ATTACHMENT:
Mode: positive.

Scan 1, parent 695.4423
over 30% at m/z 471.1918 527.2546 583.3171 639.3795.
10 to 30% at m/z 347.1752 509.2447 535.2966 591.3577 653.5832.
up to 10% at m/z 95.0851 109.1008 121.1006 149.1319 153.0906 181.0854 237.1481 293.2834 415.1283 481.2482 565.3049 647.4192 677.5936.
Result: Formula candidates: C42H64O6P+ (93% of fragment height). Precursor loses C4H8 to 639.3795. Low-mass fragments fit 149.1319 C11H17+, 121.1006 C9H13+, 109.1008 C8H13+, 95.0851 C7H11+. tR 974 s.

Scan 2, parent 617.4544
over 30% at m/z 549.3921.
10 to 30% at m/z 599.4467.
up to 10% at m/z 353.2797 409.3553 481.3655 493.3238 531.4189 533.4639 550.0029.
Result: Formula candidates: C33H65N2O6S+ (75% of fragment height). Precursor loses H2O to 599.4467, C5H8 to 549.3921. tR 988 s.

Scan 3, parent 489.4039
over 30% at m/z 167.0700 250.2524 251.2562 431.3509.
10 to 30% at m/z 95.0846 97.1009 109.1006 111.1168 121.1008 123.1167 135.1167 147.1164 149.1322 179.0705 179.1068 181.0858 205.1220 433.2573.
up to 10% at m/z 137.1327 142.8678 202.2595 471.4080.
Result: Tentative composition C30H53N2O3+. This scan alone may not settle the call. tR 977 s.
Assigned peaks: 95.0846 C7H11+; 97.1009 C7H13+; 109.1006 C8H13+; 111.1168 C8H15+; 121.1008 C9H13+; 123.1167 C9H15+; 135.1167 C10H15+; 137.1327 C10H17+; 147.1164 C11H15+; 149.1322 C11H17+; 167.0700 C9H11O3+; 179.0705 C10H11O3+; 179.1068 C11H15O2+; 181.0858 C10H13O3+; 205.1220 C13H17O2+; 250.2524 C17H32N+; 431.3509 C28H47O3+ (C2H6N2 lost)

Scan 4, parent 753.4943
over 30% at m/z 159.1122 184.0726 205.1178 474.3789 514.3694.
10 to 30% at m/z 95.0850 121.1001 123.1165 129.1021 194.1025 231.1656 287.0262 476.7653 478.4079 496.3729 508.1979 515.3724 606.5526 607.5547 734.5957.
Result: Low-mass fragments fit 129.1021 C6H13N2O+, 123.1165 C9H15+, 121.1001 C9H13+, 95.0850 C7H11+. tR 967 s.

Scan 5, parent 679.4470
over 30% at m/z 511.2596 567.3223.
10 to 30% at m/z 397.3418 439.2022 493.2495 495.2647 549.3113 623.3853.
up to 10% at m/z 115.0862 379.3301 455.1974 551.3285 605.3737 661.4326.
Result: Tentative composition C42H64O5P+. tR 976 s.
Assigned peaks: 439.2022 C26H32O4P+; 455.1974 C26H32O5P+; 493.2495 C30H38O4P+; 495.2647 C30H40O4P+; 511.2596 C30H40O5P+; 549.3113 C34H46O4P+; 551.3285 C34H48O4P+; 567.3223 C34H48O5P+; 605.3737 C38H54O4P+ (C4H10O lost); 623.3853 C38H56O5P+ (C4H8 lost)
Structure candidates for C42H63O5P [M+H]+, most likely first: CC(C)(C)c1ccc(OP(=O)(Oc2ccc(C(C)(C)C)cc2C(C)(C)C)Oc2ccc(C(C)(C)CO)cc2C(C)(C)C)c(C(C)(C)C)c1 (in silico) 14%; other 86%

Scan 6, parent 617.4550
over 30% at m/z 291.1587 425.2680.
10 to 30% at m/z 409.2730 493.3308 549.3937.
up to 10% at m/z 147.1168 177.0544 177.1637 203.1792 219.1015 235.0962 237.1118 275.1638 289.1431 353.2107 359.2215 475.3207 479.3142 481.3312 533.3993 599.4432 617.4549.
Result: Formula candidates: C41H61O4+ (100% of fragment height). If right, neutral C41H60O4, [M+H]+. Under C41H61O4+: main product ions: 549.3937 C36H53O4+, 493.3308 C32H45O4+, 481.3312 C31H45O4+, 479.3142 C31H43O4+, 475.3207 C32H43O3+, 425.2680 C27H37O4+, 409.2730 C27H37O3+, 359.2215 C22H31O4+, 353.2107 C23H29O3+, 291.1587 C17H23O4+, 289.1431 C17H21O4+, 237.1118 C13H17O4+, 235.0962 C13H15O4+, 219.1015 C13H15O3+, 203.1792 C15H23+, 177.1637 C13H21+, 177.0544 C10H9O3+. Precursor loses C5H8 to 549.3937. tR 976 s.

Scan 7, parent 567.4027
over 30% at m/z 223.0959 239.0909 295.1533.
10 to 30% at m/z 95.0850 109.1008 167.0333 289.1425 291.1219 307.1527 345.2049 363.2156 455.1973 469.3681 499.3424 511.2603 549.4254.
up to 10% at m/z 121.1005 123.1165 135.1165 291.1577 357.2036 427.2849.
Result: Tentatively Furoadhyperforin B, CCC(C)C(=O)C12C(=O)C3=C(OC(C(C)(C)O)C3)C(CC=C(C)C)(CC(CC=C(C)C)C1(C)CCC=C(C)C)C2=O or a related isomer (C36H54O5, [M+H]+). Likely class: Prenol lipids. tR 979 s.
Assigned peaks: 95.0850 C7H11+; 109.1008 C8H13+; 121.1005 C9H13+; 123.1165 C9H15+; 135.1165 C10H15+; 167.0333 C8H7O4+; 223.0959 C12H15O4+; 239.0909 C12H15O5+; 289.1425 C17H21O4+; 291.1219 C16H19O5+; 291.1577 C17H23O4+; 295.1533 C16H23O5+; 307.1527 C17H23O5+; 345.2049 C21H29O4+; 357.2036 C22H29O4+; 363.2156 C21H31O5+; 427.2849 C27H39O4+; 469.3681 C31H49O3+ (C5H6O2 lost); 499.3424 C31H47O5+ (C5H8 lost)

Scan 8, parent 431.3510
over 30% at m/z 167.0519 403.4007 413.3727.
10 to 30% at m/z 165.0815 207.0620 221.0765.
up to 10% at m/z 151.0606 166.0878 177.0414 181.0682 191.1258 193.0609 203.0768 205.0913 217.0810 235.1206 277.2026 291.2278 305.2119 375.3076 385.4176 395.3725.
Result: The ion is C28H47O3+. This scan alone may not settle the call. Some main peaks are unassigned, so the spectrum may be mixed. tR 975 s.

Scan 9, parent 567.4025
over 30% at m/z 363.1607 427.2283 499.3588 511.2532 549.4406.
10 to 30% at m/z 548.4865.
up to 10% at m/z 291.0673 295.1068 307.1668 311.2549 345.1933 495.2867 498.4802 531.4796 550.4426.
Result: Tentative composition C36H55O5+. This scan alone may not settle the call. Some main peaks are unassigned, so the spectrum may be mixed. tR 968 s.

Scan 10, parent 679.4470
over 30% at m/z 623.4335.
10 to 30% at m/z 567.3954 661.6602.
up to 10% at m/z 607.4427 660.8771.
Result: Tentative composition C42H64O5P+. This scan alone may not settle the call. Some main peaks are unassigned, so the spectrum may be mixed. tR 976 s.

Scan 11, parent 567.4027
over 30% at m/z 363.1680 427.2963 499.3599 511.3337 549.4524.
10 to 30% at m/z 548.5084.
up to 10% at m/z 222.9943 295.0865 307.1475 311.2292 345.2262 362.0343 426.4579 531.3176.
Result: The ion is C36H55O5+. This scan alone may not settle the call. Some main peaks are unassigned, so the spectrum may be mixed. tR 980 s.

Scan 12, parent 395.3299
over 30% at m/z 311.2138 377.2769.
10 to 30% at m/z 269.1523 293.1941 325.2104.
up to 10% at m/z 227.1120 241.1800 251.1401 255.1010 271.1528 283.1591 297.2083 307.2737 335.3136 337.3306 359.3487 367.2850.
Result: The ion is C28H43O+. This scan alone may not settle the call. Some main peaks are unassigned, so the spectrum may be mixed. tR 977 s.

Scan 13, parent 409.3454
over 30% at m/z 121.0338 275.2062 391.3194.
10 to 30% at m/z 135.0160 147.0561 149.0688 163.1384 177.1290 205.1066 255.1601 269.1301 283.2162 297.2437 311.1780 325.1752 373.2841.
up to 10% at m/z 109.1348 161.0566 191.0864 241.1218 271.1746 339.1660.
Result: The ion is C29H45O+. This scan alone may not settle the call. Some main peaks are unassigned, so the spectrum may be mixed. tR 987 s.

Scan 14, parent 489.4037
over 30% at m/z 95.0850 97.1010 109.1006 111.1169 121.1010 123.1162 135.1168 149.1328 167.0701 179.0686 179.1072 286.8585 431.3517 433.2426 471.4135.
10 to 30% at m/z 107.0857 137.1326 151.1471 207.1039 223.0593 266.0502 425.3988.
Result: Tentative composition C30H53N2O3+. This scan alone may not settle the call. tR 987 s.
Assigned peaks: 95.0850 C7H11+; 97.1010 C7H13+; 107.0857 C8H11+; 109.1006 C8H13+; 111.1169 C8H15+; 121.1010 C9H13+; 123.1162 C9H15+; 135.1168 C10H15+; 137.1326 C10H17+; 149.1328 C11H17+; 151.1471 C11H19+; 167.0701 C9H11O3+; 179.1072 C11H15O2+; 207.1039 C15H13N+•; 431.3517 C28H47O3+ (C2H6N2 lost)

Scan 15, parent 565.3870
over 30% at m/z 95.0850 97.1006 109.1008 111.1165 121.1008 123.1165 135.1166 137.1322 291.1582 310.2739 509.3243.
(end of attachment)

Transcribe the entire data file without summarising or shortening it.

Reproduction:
Mode: positive.

Scan 1, parent 695.4423
over 30% at m/z 471.1918 527.2546 583.3171 639.3795.
10 to 30% at m/z 347.1752 509.2447 535.2966 591.3577 653.5832.
up to 10% at m/z 95.0851 109.1008 121.1006 149.1319 153.0906 181.0854 237.1481 293.2834 415.1283 481.2482 565.3049 647.4192 677.5936.
Result: Formula candidates: C42H64O6P+ (93% of fragment height). Precursor loses C4H8 to 639.3795. Low-mass fragments fit 149.1319 C11H17+, 121.1006 C9H13+, 109.1008 C8H13+, 95.0851 C7H11+. tR 974 s.

Scan 2, parent 617.4544
over 30% at m/z 549.3921.
10 to 30% at m/z 599.4467.
up to 10% at m/z 353.2797 409.3553 481.3655 493.3238 531.4189 533.4639 550.0029.
Result: Formula candidates: C33H65N2O6S+ (75% of fragment height). Precursor loses H2O to 599.4467, C5H8 to 549.3921. tR 988 s.

Scan 3, parent 489.4039
over 30% at m/z 167.0700 250.2524 251.2562 431.3509.
10 to 30% at m/z 95.0846 97.1009 109.1006 111.1168 121.1008 123.1167 135.1167 147.1164 149.1322 179.0705 179.1068 181.0858 205.1220 433.2573.
up to 10% at m/z 137.1327 142.8678 202.2595 471.4080.
Result: Tentative composition C30H53N2O3+. This scan alone may not settle the call. tR 977 s.
Assigned peaks: 95.0846 C7H11+; 97.1009 C7H13+; 109.1006 C8H13+; 111.1168 C8H15+; 121.1008 C9H13+; 123.1167 C9H15+; 135.1167 C10H15+; 137.1327 C10H17+; 147.1164 C11H15+; 149.1322 C11H17+; 167.0700 C9H11O3+; 179.0705 C10H11O3+; 179.1068 C11H15O2+; 181.0858 C10H13O3+; 205.1220 C13H17O2+; 250.2524 C17H32N+; 431.3509 C28H47O3+ (C2H6N2 lost)

Scan 4, parent 753.4943
over 30% at m/z 159.1122 184.0726 205.1178 474.3789 514.3694.
10 to 30% at m/z 95.0850 121.1001 123.1165 129.1021 194.1025 231.1656 287.0262 476.7653 478.4079 496.3729 508.1979 515.3724 606.5526 607.5547 734.5957.
Result: Low-mass fragments fit 129.1021 C6H13N2O+, 123.1165 C9H15+, 121.1001 C9H13+, 95.0850 C7H11+. tR 967 s.

Scan 5, parent 679.4470
over 30% at m/z 511.2596 567.3223.
10 to 30% at m/z 397.3418 439.2022 493.2495 495.2647 549.3113 623.3853.
up to 10% at m/z 115.0862 379.3301 455.1974 551.3285 605.3737 661.4326.
Result: Tentative composition C42H64O5P+. tR 976 s.
Assigned peaks: 439.2022 C26H32O4P+; 455.1974 C26H32O5P+; 493.2495 C30H38O4P+; 495.2647 C30H40O4P+; 511.2596 C30H40O5P+; 549.3113 C34H46O4P+; 551.3285 C34H48O4P+; 567.3223 C34H48O5P+; 605.3737 C38H54O4P+ (C4H10O lost); 623.3853 C38H56O5P+ (C4H8 lost)
Structure candidates for C42H63O5P [M+H]+, most likely first: CC(C)(C)c1ccc(OP(=O)(Oc2ccc(C(C)(C)C)cc2C(C)(C)C)Oc2ccc(C(C)(C)CO)cc2C(C)(C)C)c(C(C)(C)C)c1 (in silico) 14%; other 86%

Scan 6, parent 617.4550
over 30% at m/z 291.1587 425.2680.
10 to 30% at m/z 409.2730 493.3308 549.3937.
up to 10% at m/z 147.1168 177.0544 177.1637 203.1792 219.1015 235.0962 237.1118 275.1638 289.1431 353.2107 359.2215 475.3207 479.3142 481.3312 533.3993 599.4432 617.4549.
Result: Formula candidates: C41H61O4+ (100% of fragment height). If right, neutral C41H60O4, [M+H]+. Under C41H61O4+: main product ions: 549.3937 C36H53O4+, 493.3308 C32H45O4+, 481.3312 C31H45O4+, 479.3142 C31H43O4+, 475.3207 C32H43O3+, 425.2680 C27H37O4+, 409.2730 C27H37O3+, 359.2215 C22H31O4+, 353.2107 C23H29O3+, 291.1587 C17H23O4+, 289.1431 C17H21O4+, 237.1118 C13H17O4+, 235.0962 C13H15O4+, 219.1015 C13H15O3+, 203.1792 C15H23+, 177.1637 C13H21+, 177.0544 C10H9O3+. Precursor loses C5H8 to 549.3937. tR 976 s.

Scan 7, parent 567.4027
over 30% at m/z 223.0959 239.0909 295.1533.
10 to 30% at m/z 95.0850 109.1008 167.0333 289.1425 291.1219 307.1527 345.2049 363.2156 455.1973 469.3681 499.3424 511.2603 549.4254.
up to 10% at m/z 121.1005 123.1165 135.1165 291.1577 357.2036 427.2849.
Result: Tentatively Furoadhyperforin B, CCC(C)C(=O)C12C(=O)C3=C(OC(C(C)(C)O)C3)C(CC=C(C)C)(CC(CC=C(C)C)C1(C)CCC=C(C)C)C2=O or a related isomer (C36H54O5, [M+H]+). Likely class: Prenol lipids. tR 979 s.
Assigned peaks: 95.0850 C7H11+; 109.1008 C8H13+; 121.1005 C9H13+; 123.1165 C9H15+; 135.1165 C10H15+; 167.0333 C8H7O4+; 223.0959 C12H15O4+; 239.0909 C12H15O5+; 289.1425 C17H21O4+; 291.1219 C16H19O5+; 291.1577 C17H23O4+; 295.1533 C16H23O5+; 307.1527 C17H23O5+; 345.2049 C21H29O4+; 357.2036 C22H29O4+; 363.2156 C21H31O5+; 427.2849 C27H39O4+; 469.3681 C31H49O3+ (C5H6O2 lost); 499.3424 C31H47O5+ (C5H8 lost)

Scan 8, parent 431.3510
over 30% at m/z 167.0519 403.4007 413.3727.
10 to 30% at m/z 165.0815 207.0620 221.0765.
up to 10% at m/z 151.0606 166.0878 177.0414 181.0682 191.1258 193.0609 203.0768 205.0913 217.0810 235.1206 277.2026 291.2278 305.2119 375.3076 385.4176 395.3725.
Result: The ion is C28H47O3+. This scan alone may not settle the call. Some main peaks are unassigned, so the spectrum may be mixed. tR 975 s.

Scan 9, parent 567.4025
over 30% at m/z 363.1607 427.2283 499.3588 511.2532 549.4406.
10 to 30% at m/z 548.4865.
up to 10% at m/z 291.0673 295.1068 307.1668 311.2549 345.1933 495.2867 498.4802 531.4796 550.4426.
Result: Tentative composition C36H55O5+. This scan alone may not settle the call. Some main peaks are unassigned, so the spectrum may be mixed. tR 968 s.

Scan 10, parent 679.4470
over 30% at m/z 623.4335.
10 to 30% at m/z 567.3954 661.6602.
up to 10% at m/z 607.4427 660.8771.
Result: Tentative composition C42H64O5P+. This scan alone may not settle the call. Some main peaks are unassigned, so the spectrum may be mixed. tR 976 s.

Scan 11, parent 567.4027
over 30% at m/z 363.1680 427.2963 499.3599 511.3337 549.4524.
10 to 30% at m/z 548.5084.
up to 10% at m/z 222.9943 295.0865 307.1475 311.2292 345.2262 362.0343 426.4579 531.3176.
Result: The ion is C36H55O5+. This scan alone may not settle the call. Some main peaks are unassigned, so the spectrum may be mixed. tR 980 s.

Scan 12, parent 395.3299
over 30% at m/z 311.2138 377.2769.
10 to 30% at m/z 269.1523 293.1941 325.2104.
up to 10% at m/z 227.1120 241.1800 251.1401 255.1010 271.1528 283.1591 297.2083 307.2737 335.3136 337.3306 359.3487 367.2850.
Result: The ion is C28H43O+. This scan alone may not settle the call. Some main peaks are unassigned, so the spectrum may be mixed. tR 977 s.

Scan 13, parent 409.3454
over 30% at m/z 121.0338 275.2062 391.3194.
10 to 30% at m/z 135.0160 147.0561 149.0688 163.1384 177.1290 205.1066 255.1601 269.1301 283.2162 297.2437 311.1780 325.1752 373.2841.
up to 10% at m/z 109.1348 161.0566 191.0864 241.1218 271.1746 339.1660.
Result: The ion is C29H45O+. This scan alone may not settle the call. Some main peaks are unassigned, so the spectrum may be mixed. tR 987 s.

Scan 14, parent 489.4037
over 30% at m/z 95.0850 97.1010 109.1006 111.1169 121.1010 123.1162 135.1168 149.1328 167.0701 179.0686 179.1072 286.8585 431.3517 433.2426 471.4135.
10 to 30% at m/z 107.0857 137.1326 151.1471 207.1039 223.0593 266.0502 425.3988.
Result: Tentative composition C30H53N2O3+. This scan alone may not settle the call. tR 987 s.
Assigned peaks: 95.0850 C7H11+; 97.1010 C7H13+; 107.0857 C8H11+; 109.1006 C8H13+; 111.1169 C8H15+; 121.1010 C9H13+; 123.1162 C9H15+; 135.1168 C10H15+; 137.1326 C10H17+; 149.1328 C11H17+; 151.1471 C11H19+; 167.0701 C9H11O3+; 179.1072 C11H15O2+; 207.1039 C15H13N+•; 431.3517 C28H47O3+ (C2H6N2 lost)

Scan 15, parent 565.3870
over 30% at m/z 95.0850 97.1006 109.1008 111.1165 121.1008 123.1165 135.1166 137.1322 291.1582 310.2739 509.3243.